Westland Wapiti

Westland Wapiti

A military biplane of the 1920s


The Westland Wapiti was a two-seat general-purpose military single-engined biplane of the 1920s. It was designed and built by Westland Aircraft Works to replace the Airco DH.9A in Royal Air Force service. First flying in 1927, the Wapiti entered service with the RAF in 1928, and remained in production until 1932, a total of 565 being built. It equipped twenty squadrons of the RAF, both overseas (particularly in India and Iraq) and at home, remaining in RAF service until 1940, also being used by the Air Forces of Australia, Canada, South Africa and India. It also formed the basis for the Westland Wallace which partly replaced the Wapiti in RAF use.

In 1927, the British Air Ministry issued Specification 26/27 for a replacement of the elderly Airco DH.9A, designed during the First World War which still equipped the Royal Air Force's General Purpose squadrons. To save time and money, the specification called for the use of a high proportion of DH.9A components, (since the RAF still held large stores of DH.9A spares), while it encouraged the use of an all-metal structure. A large number of types were tendered to meet this requirement from most of the major British aircraft manufacturers, including Westland, who submitted the design that later became known as the Wapiti. Westland had an advantage in that it had carried out the detailed design work for the DH.9A, and was already a major contractor for the DH.9A.

The Wapiti was a conventional single-engined equal-span two-bay biplane with a slight wing stagger. It had tandem open cockpits and a fixed main undercarriage plus a tailskid. The forward fuselage was of metal tube structure with aluminium-and-fabric covering, while the rear fuselage was of fabric-covered wooden construction. The wings and tail were standard wooden DH.9A components, although later models replaced the wooden parts with an all-metal structure. The Wapiti was powered by a single Bristol Jupiter radial engine, and its crew of two were armed with a forward-firing Vickers machine gun and a Lewis gun for the observer, while it could carry up to 580 lb (264 kg) of bombs under the wings and fuselage. It was also fitted with radio and photographic cameras, and like the DH.9A before it, could carry a spare wheel for operations in adverse terrain.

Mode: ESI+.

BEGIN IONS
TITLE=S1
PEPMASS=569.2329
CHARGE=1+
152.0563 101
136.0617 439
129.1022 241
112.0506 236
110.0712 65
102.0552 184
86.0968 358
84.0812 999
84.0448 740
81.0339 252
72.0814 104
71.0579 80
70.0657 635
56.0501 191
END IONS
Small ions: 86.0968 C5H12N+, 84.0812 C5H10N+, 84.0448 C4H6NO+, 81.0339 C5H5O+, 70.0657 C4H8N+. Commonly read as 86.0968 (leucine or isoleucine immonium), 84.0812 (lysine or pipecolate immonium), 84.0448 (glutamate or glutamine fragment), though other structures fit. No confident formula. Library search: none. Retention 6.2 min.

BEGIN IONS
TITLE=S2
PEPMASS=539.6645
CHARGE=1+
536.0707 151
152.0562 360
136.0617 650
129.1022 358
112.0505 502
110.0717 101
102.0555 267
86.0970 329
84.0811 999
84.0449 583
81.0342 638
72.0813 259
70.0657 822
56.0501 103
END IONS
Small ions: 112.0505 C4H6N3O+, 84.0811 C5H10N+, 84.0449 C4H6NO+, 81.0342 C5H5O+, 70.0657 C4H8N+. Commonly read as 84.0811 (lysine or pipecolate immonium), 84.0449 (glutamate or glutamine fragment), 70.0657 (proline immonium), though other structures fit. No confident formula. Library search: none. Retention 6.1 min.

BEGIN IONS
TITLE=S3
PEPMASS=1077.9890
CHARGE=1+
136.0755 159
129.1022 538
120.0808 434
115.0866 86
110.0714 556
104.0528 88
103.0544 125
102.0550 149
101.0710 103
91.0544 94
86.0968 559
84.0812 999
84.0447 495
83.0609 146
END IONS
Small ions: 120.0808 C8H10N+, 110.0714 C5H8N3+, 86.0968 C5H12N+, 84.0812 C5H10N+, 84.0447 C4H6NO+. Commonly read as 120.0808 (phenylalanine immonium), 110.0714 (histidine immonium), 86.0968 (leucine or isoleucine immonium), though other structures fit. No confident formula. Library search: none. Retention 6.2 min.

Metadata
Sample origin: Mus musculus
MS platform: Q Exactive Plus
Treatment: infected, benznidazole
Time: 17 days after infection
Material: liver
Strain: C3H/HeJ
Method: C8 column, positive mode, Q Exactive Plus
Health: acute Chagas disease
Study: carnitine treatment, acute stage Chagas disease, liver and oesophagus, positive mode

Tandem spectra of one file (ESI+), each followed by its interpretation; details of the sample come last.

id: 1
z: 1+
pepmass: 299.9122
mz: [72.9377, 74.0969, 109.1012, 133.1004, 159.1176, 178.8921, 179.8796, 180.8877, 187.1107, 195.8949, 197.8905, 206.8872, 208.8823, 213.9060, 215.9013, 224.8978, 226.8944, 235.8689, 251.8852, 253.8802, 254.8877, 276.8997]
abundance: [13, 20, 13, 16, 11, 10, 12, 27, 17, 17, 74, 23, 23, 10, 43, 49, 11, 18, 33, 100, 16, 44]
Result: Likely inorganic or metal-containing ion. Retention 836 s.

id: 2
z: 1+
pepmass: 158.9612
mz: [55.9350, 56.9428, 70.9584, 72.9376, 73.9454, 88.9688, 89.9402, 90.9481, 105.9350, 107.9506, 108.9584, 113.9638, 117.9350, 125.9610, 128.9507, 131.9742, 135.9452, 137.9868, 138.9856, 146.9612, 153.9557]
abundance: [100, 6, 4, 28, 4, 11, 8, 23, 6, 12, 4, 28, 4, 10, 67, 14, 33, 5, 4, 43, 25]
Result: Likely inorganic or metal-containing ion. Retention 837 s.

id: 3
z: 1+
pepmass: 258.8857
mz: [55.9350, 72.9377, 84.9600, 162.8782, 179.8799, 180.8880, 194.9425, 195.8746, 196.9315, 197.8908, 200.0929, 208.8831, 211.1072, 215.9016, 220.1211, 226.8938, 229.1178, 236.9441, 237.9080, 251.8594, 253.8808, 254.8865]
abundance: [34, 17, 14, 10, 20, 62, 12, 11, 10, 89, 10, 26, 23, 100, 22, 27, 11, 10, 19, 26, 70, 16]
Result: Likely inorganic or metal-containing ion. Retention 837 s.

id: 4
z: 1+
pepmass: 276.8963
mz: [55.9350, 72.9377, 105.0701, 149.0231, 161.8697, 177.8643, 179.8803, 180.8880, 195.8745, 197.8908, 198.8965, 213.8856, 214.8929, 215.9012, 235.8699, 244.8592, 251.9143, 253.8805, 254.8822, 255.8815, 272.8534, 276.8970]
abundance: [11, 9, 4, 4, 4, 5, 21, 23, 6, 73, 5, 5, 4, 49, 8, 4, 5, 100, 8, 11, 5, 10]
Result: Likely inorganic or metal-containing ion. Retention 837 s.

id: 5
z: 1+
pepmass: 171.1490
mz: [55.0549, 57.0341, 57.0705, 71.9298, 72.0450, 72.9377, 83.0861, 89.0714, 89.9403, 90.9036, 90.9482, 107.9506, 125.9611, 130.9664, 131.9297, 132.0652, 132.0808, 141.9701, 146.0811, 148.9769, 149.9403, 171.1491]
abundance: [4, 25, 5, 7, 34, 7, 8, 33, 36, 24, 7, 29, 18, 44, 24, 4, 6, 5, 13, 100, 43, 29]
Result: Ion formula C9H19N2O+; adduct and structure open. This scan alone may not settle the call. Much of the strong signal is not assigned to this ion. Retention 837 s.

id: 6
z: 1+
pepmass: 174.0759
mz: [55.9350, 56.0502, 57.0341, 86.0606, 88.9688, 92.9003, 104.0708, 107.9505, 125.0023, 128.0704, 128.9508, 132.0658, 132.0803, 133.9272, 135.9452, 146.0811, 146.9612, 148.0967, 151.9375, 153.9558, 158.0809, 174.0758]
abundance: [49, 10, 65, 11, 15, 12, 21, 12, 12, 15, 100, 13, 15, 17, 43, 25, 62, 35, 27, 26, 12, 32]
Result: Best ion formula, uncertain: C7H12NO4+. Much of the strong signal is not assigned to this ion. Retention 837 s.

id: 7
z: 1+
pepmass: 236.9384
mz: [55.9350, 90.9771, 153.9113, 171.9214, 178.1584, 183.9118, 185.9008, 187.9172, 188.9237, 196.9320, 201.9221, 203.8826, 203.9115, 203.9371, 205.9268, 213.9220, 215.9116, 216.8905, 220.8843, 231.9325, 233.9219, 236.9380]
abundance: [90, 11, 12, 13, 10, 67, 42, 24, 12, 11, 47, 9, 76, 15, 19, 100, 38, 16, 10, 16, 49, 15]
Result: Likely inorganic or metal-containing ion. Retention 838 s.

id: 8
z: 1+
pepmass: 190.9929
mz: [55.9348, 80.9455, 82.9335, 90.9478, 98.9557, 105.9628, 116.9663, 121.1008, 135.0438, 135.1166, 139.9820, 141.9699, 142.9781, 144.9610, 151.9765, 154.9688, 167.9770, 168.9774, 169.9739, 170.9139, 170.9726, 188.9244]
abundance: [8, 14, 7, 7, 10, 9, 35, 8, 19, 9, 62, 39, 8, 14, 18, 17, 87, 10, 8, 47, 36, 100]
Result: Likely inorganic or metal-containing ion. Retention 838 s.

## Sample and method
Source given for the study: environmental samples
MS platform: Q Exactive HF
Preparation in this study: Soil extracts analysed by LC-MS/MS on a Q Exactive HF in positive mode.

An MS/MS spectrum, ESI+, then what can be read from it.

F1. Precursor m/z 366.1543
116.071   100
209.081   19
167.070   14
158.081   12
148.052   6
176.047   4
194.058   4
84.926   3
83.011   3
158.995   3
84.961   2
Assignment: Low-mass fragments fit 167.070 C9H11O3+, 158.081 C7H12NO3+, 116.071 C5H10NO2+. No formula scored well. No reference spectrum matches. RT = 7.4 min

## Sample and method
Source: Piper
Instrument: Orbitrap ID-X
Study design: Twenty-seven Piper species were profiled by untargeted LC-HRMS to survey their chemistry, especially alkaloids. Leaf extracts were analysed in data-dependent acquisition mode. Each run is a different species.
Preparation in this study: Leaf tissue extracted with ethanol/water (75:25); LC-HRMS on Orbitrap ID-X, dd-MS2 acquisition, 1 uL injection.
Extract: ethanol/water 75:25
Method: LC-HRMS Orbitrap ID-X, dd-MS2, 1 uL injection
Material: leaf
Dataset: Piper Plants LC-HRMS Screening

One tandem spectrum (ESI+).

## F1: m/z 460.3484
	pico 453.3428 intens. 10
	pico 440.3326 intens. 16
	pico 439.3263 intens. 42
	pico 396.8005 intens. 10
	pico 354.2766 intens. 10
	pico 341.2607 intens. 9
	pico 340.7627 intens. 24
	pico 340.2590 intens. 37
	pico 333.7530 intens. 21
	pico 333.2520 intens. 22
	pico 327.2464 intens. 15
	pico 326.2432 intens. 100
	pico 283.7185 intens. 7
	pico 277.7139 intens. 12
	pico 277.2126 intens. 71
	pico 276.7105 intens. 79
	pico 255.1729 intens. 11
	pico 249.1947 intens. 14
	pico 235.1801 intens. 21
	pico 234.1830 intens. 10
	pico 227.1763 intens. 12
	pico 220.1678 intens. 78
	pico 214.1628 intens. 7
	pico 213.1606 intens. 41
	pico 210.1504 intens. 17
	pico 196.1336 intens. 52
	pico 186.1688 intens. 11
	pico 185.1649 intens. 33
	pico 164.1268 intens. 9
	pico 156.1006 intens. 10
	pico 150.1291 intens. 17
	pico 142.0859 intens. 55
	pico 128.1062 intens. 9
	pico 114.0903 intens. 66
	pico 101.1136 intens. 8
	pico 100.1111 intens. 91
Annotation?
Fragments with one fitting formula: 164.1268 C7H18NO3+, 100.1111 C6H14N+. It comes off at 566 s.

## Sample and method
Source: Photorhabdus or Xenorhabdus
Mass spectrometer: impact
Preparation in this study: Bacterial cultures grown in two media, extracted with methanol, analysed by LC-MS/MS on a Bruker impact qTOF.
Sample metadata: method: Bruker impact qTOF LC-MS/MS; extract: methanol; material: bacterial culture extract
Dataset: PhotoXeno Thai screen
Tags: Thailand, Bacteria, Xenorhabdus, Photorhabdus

In 1934 Harald James Penrose (Westland Aircraft's chief test pilot) attained a height of nearly 28,000 ft. and broke an altitude record for Great Britain in a Westland Wapiti fitted with a Bristol 'Phoenix' compression-ignition engine.

A total of 558 Wapitis were built, plus a further 27 built in South Africa under licence.

The Wapiti is named for the wapiti, also known as elk, one of the largest species of the deer family and one of the largest land mammals in North America and eastern Asia.

The various Marks of Wapiti - all built by Westland, Yeovil

Wapiti I – Initial production version for the RAF. Wooden structure. Powered by a 420 hp (313 kW) Bristol Jupiter VI radial piston engine. 25 built for RAF.

Wapiti IA – Improved version for the RAAF. Powered by a 480 hp (358 kW) geared Bristol Jupiter VIIIF radial piston engine and divided-axle main undercarriage. 28 built.

Wapiti IB – Similar to the Wapiti IA. Four exported to South Africa. Later re-engined with the 525 hp (392 kW) Armstrong Siddeley Panther. Increased fuel.

Wapiti II – Pre-production version with all-metal rear fuselage and wing structure replacing wooden structures of Wapiti I. Powered by Jupiter VIII engine. 10 built.

Wapiti IIA – Major production version with tropical equipment and partial dual controls, and able to use wheel or float landing gear.[16] Initially powered by Jupiter VIII. 430 built.

Wapiti III – Two-seat general-purpose biplane for the SAAF based on Wapiti IIA. Powered by 480 hp (358 kW) Armstrong Siddeley Jaguar VI or 550 hp (410 kW) Panther VI engines. Four built by Westland followed by 27 under licence in SAAF Workshops.

Wapiti IV – Project for Hispano-Suiza 12N powered aircraft with long fuselage for Spain. One long fuselage aircraft designated Wapiti IV may have been delivered to Chinese Warlord Zhang Xueliang in 1931.

Wapiti V – Long-fuselage army cooperation version for RAF, fitted with message pickup hook, stronger undercarriage and powered by a 600 hp (448 kW) Jupiter VIIIF. 35 built.

Wapiti VI – Unarmed dual control training version for the RAF. 16 built

Wapiti VII – Converted Wapiti V prototype, original designated the Houston-Wallace P.V.6 before reconversion to Wapiti VII experimental aircraft.

Wapiti VIII – Long fuselage version for Central Chinese government. Powered by a Panther IIA, four built.


All the above text based on / 'borrowed' from Wikipedia.




From my collection

An early (probably 1920's) advertising postcard of the Westland Wapiti.


An aerial photograph of a pair of Wapitis.


The seaplane version of the Westland Wapiti.


Mass production at Yeovil: This photograph, taken in the Westland Aircraft Works, shows some of the Wapitis, being built for the Royal Air Force. This machine incorporated several novel forms of all-metal construction and the engine fitted was the Bristol 'Jupiter'.


The Westland secondary assembly line. In this, which was 100 ft. long, there was room for four Wapiti fuselages.


The final assembly line. Small castor wheels were fitted onto the axles to enable the machines to be moved sideways or forward.